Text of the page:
So the truth is…most of the time it’s not sucking up…it’s just doing your job. Creating a solid work relationship where you show respect and do your best is not sucking up. If we always think of it as sucking up, we’ll just come up against brick walls again and again in our careers!

Can you disagree with your boss? Absolutely! But there are ways to communicate an opinion and still show respect. (And there are times to know when to let things go.)

I think it feels better inside and outside when we learn to look at the people we work with and see more than just the flaws. Everyone has something unique to offer. That’s not just bullshit…although it took me a long time to learn that. And since you’re looking to be a leader, a good leader finds the nugget inside – even inside a person you can’t stand.

And in the end, let’s face it…your boss has a right to go in a direction you don’t agree with. And quite honestly, working as part of the whole team (as opposed to being an outsider) is a lot more fun and rewarding.

Just my 2 1/2 cents. Feel free to disagree with me. Different opinions welcome here. ๐Ÿ˜‰

Ronnie Ann

 

About the authorโ€ฆ

Ronnie Ann, founder of Work Coach Cafe, bases her real-world advice on her many years as an organizational consultant where she helped interview and hire people, added to a certificate from NYU in Career Planning & Development and her own adventures as a serial job seeker. She can also be found on her new blog, and on Google+.

Comments

  1. A great question, Ronnie Ann, and an excellent, thoughtful response.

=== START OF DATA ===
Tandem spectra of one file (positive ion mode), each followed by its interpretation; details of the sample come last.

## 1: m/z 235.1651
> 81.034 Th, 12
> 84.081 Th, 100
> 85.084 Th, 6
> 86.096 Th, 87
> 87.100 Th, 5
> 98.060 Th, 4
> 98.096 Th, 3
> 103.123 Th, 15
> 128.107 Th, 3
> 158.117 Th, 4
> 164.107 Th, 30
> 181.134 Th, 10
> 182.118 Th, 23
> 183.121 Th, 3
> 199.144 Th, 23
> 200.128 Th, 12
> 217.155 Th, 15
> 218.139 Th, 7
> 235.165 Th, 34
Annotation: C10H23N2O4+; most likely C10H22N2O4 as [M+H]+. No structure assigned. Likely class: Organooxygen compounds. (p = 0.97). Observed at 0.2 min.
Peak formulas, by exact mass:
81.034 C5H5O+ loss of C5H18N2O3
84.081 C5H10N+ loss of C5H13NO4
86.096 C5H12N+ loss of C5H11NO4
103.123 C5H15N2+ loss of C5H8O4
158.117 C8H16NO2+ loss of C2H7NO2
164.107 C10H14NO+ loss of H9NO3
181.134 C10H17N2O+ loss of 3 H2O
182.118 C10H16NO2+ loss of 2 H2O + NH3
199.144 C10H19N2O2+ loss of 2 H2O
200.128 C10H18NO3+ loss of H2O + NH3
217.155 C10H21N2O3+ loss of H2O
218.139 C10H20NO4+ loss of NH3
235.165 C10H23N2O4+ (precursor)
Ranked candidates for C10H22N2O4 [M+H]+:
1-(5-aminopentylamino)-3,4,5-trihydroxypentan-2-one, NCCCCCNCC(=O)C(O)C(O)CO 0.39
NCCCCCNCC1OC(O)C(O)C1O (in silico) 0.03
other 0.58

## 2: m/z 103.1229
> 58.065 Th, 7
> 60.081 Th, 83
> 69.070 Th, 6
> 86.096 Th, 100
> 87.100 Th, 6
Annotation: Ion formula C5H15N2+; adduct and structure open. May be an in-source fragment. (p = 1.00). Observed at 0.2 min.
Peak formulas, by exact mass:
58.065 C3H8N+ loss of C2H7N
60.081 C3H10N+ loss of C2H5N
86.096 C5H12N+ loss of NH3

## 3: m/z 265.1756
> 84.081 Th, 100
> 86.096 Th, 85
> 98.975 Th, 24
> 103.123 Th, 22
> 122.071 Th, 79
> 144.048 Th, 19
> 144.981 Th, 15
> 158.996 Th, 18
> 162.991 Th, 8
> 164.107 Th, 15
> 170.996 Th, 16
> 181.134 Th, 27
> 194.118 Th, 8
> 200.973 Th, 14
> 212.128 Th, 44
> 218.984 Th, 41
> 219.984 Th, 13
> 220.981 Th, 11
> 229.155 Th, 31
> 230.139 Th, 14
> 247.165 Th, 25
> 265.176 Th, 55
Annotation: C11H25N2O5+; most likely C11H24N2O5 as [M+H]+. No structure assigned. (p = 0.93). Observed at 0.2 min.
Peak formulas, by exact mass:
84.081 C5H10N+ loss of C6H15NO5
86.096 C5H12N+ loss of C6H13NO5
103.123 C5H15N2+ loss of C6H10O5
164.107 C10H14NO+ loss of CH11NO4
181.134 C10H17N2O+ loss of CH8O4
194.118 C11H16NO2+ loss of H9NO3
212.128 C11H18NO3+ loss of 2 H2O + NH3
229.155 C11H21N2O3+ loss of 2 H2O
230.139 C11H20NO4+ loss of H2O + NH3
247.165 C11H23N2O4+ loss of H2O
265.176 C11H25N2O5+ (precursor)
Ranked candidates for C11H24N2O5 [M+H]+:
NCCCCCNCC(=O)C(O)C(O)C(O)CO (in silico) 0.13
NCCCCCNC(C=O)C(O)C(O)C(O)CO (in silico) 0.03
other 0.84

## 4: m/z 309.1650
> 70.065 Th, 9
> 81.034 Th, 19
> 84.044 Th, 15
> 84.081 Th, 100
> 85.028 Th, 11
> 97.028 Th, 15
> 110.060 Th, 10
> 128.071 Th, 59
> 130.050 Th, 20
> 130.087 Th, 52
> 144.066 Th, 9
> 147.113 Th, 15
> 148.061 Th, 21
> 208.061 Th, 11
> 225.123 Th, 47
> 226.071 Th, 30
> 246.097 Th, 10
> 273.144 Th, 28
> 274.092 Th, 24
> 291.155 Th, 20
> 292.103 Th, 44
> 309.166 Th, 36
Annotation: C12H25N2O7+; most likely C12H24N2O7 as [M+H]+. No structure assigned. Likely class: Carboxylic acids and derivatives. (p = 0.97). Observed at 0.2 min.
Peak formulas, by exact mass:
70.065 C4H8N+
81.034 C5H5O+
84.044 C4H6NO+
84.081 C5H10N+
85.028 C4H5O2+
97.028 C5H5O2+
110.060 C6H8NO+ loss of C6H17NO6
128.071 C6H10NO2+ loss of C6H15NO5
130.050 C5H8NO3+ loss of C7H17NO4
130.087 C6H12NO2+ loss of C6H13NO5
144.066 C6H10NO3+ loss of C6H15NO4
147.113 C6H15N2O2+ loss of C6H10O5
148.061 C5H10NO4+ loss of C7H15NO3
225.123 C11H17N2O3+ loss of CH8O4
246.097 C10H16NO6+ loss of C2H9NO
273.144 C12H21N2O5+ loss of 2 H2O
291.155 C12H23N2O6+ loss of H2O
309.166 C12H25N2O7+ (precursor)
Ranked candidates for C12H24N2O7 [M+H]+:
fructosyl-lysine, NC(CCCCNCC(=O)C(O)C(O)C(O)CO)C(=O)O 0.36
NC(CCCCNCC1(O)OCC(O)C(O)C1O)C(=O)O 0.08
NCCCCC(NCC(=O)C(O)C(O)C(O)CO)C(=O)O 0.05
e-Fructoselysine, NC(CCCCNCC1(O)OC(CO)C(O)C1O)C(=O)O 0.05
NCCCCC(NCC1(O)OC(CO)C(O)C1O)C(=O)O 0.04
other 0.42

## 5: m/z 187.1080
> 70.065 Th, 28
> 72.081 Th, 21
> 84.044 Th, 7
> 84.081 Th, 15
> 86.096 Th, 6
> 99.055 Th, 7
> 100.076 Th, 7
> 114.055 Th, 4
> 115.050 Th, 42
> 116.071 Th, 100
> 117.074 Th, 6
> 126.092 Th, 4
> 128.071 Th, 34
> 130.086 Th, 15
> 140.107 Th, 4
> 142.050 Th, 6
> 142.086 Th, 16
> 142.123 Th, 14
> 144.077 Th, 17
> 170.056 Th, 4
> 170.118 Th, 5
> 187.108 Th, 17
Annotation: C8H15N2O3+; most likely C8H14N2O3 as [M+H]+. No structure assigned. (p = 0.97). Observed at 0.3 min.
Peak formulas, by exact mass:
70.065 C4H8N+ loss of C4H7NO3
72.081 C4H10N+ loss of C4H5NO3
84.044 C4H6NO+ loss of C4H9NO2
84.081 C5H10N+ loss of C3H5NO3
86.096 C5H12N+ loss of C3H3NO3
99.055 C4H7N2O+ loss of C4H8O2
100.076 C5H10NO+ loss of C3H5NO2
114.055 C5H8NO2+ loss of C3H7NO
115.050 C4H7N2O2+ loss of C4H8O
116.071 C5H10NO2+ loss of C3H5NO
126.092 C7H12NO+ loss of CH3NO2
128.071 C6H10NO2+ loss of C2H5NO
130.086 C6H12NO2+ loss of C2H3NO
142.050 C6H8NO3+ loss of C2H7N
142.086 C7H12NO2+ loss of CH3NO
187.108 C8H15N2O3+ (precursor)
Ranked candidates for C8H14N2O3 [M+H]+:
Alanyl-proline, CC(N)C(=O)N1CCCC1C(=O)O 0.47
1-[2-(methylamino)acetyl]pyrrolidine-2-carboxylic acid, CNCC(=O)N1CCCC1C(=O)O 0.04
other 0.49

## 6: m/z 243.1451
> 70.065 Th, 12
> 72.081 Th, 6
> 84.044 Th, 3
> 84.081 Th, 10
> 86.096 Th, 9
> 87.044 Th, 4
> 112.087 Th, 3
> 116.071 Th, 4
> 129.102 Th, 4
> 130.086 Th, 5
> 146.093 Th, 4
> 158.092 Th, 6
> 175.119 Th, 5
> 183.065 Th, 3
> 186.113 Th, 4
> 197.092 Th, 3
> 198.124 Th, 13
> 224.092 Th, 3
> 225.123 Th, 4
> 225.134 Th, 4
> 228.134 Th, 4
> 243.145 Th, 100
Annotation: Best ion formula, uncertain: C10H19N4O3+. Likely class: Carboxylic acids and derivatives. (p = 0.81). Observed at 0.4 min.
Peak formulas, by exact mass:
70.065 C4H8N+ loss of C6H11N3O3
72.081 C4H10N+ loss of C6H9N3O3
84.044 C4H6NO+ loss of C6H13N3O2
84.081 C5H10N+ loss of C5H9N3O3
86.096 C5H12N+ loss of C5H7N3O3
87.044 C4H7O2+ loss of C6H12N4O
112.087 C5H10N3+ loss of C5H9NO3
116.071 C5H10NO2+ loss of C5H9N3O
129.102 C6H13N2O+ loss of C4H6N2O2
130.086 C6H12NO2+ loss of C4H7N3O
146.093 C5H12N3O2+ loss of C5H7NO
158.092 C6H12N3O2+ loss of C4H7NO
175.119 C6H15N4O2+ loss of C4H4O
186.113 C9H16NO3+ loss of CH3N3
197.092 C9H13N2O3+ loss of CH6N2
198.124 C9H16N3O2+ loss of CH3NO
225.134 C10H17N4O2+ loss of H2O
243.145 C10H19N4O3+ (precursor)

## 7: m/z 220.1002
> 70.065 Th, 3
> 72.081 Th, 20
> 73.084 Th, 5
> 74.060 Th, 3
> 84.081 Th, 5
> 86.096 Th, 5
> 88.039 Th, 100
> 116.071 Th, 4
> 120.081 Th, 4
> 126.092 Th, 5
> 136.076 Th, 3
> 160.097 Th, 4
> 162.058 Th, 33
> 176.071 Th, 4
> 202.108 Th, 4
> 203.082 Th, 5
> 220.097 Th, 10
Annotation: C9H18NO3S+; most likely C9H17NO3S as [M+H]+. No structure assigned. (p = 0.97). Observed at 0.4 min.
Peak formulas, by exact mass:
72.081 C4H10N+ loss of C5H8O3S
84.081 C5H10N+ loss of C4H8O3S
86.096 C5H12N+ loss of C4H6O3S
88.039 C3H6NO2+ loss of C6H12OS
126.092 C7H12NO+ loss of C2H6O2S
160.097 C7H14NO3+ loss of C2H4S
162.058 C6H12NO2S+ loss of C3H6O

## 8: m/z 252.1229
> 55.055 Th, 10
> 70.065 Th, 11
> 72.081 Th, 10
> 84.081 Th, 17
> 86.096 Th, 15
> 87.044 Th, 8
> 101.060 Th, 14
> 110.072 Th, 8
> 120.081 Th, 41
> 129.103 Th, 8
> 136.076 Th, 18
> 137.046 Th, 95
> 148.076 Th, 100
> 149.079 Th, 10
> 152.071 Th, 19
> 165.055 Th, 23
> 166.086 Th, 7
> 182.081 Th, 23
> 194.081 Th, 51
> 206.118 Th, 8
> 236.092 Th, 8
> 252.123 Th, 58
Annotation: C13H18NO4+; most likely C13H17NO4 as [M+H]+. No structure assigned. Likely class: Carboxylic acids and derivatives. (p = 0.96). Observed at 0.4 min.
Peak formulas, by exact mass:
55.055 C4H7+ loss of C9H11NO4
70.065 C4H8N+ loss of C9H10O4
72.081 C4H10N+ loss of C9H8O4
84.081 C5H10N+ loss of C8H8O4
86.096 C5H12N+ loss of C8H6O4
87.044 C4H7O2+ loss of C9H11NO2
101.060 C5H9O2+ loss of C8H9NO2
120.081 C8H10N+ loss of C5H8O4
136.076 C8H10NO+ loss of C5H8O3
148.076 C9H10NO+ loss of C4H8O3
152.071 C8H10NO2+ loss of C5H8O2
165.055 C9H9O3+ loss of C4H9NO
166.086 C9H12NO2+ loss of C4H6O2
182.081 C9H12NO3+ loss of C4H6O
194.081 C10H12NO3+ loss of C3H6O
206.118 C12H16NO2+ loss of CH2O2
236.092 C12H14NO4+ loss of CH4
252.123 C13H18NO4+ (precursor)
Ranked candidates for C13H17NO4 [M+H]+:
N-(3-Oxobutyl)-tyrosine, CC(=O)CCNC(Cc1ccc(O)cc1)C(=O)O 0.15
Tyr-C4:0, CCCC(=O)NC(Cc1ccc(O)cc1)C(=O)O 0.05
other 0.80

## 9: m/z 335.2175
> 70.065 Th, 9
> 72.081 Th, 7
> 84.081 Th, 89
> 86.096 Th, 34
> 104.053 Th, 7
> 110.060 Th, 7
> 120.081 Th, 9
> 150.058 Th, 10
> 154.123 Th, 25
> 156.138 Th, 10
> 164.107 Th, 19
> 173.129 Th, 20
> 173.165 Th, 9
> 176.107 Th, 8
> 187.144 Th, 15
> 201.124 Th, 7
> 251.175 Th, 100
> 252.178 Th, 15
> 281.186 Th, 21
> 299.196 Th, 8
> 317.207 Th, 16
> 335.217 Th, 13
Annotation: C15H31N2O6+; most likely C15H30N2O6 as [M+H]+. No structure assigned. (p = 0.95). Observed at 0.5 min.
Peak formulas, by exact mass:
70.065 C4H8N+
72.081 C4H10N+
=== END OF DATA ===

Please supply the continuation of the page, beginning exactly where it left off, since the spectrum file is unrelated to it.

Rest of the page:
Y, I have to say, when I started reading your letter, I was totally in your camp. But by the end, I began to feel that perhaps what your colleagues perceived as arrogance was, well, arrogance. But if you truly believe that you’re not arrogant, maybe you need to work on the symptoms that cause others to think you are.

    I work in advertising. One of my art directors years ago used to complain about never being included in client meetings. That was because in internal meetings, she would sit with her arms folded and not utter a peep unless directly questioned, and then would mutter the briefest answer possible. On the rare occasions we tried bringing her to client meetings, she was exactly the same. Our paths crossed again sometime later at another agency. She still acted the same in internal meetings and still didn’t get invited to client meetings.

    Sure, the place you work isn’t perfect. No place is. But meeting people halfway can make it better. And by the way, effusively complimenting your boss’s tie and then showing up the next day in the same tie is sucking up. Being a real part of the team is not.